Red clover (Trifolium pratense) seeds were rinsed with distilled water, surface sterilized for 5minutes on 5% ethanol and washed three times with sterile distilled water. Seeds were sown in autoclaved soil, four seeds per 0.5 L of soil. The seedlings were fertilized weekly with a 300ppm solution of Triple 15 fertilizer (15% w/w N, 15% w/w P2O5, 15% w/w K2O). Plants were grown at 20-25°C and watered weekly during four months, when they were harvested. The roots were washed with sterile distilled water and small wounds were induced with a sterile blade. The roots were then submerged in the inoculum prepared for 30minutes before being replanted. Inoculum was obtained by flooding a one week old PDA culture of each fungus with 5ml sterile distilled water and standardizing these inocula to 100,000 microconidia/ml by counting in a Newbauer chamber. Over the next two weeks, the plants were examined for disease symptoms and then harvested to check for signs of root rot. Control plants were submerged in sterile water. In those cases in which the disease was observed, recovery of the pathogen from roots was attempted by washing the roots with 0.5% (v/v) sodium hypochlorite solution for 5minutes, excising and placing the diseased tissue on PDA supplemented with chloramphenicol and incubating for 7 days at 25°C.

Statistical analyses

Statistical analyses were implemented in SPSS 16.0 (SPSS Inc. Chicago, Illinois). Normal distribution of all measurements was evaluated with the Kolmogorov-Smirnov normality test and outliers were discarded. For the tuber pathogenicity trials, difference between the means of each treatment were evaluated by a one-way ANOVA, and the Tukey 95% confidence intervals for the means were calculated. For the time progression pathogenicity tests, one-way ANOVA was carried out for each treatment across the different measurements in time. Since no statistically significant differences in the means across time were observed for three of the four treatments, a one-way ANOVA to compare the means between treatments in the first time point was made.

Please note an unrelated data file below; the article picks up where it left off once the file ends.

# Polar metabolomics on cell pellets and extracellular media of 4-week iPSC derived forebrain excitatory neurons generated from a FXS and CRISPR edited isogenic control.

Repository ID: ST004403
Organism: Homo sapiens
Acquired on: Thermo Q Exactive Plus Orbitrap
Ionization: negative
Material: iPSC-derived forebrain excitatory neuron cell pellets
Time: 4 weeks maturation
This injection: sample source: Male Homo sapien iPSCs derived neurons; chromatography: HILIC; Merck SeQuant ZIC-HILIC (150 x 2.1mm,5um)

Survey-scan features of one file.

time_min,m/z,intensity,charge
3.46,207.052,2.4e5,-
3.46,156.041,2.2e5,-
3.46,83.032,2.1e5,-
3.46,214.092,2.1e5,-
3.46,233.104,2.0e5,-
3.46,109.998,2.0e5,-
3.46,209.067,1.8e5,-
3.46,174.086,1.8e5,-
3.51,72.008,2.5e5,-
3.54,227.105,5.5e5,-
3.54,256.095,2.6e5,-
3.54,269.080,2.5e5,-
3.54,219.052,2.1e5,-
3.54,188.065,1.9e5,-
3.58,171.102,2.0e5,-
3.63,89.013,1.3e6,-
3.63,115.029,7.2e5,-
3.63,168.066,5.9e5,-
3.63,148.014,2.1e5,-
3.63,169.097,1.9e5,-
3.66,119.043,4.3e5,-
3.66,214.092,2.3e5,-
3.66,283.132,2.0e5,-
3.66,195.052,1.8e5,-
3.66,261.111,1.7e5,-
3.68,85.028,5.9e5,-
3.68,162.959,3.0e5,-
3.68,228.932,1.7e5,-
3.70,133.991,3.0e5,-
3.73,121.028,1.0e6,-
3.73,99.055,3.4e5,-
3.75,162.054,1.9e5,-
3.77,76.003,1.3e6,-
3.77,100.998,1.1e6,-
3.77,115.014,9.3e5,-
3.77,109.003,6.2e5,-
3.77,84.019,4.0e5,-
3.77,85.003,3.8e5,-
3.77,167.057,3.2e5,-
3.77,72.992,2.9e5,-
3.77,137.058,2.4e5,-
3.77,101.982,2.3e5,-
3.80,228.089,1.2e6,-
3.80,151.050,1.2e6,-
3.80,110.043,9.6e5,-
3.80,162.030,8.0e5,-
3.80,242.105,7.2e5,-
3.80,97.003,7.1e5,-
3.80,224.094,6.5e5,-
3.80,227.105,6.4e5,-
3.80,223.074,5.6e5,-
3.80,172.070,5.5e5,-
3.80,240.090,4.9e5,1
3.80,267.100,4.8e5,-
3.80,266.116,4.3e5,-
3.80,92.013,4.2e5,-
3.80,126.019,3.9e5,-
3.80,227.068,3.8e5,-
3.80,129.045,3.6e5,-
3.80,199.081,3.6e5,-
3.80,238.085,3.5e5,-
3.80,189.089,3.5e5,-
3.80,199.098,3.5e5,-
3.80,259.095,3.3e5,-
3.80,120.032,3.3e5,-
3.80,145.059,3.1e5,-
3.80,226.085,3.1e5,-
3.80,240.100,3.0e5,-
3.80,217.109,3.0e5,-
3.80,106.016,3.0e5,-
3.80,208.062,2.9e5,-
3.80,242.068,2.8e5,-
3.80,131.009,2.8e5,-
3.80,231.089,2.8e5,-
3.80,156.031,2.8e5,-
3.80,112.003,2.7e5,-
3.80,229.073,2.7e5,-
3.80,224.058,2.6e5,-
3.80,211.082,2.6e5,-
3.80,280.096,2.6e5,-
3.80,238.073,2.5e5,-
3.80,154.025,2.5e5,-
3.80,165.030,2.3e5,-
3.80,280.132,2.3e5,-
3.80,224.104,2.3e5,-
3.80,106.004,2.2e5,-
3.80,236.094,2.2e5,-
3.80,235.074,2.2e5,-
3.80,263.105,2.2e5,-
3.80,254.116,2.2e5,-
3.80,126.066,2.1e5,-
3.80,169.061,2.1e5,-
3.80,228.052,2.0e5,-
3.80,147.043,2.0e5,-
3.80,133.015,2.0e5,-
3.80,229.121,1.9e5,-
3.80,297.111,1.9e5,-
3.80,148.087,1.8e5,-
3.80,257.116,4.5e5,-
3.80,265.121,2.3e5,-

DNA extraction, amplification and sequencing

Mycelia were obtained by inoculating 4 plugs from a 5-day-old culture on PDA into four 250ml flasks containing 40ml Sabouraud broth (4% glucose, 4% bacto-peptone, 0.5% yeast extract), and then incubating for 4 days at room temperature in a shaker (250rpm). Mycelia were harvested by vacuum filtration through Whatman grade 1 filter paper, and then lyophilized for 24hours before grinding them to fine powder. After grounded, 100mg of the powder were transferred to a 1.5ml Eppendorf tube and DNA was extracted using CTAB, as described by Möller et al. 1992.26 PCR amplification of internal transcribed spacer (ITS) rRNA and partial intergenic spacer (IGS) rRNA regions (245bp to 1,056bp at F. oxysporum IGS region) was performed using the primer pairs ITS3-ITS439 and FIGS11-FIGS12.2,13 Each 25μl reaction contained 1μl DNA, 1 U/μl Fermentas Taq DNA polymerase (Fermentas Life Sciences), 1X Fermentas Taq Buffer, 2.5mM MgCl2, 0.2mM each dNTP, 0.2mM each primer. PCR was conducted in a Bio-Rad MyCyclerTM thermal cycler as described by Appel and Gordon, 1996.2 Amplification products were visualized under UV light on 1% ethidium bromide stained agarose gel. Sequencing was conducted on both strands by Macrogen (Korea). Sequences were deposited in GenBank under accession numbers GU132455 and GU132456.

Phylogenetic analysis

Similarity searches (blastn, default parameters) were performed on GenBank with the ITS and IGS sequences. For IGS, the best 100 hits (by score) were retrieved and multiple sequence alignments were done with MUSCLE with default parameters.12 Alignments were manually edited in Jalview 237 to eliminate regions outside the FIGS11-FIGS12 region and discard incomplete sequences. Also, identical sequences from the same formae speciales were discarded to avoid excessive redundancy. Maximum parsimony phylogenies were made with TNT 1.110–15, using traditional search, 1 nucleic acids transversion cost and standard bootstrapping with 1,000 replicates. Retention index, consistency index and number of steps were calculated in PAUP* 4.0 (Sinauer Associates, Inc.). Graphic visualization of the tree was done in TreeDyn.5

ResultsF. oxysporum isolates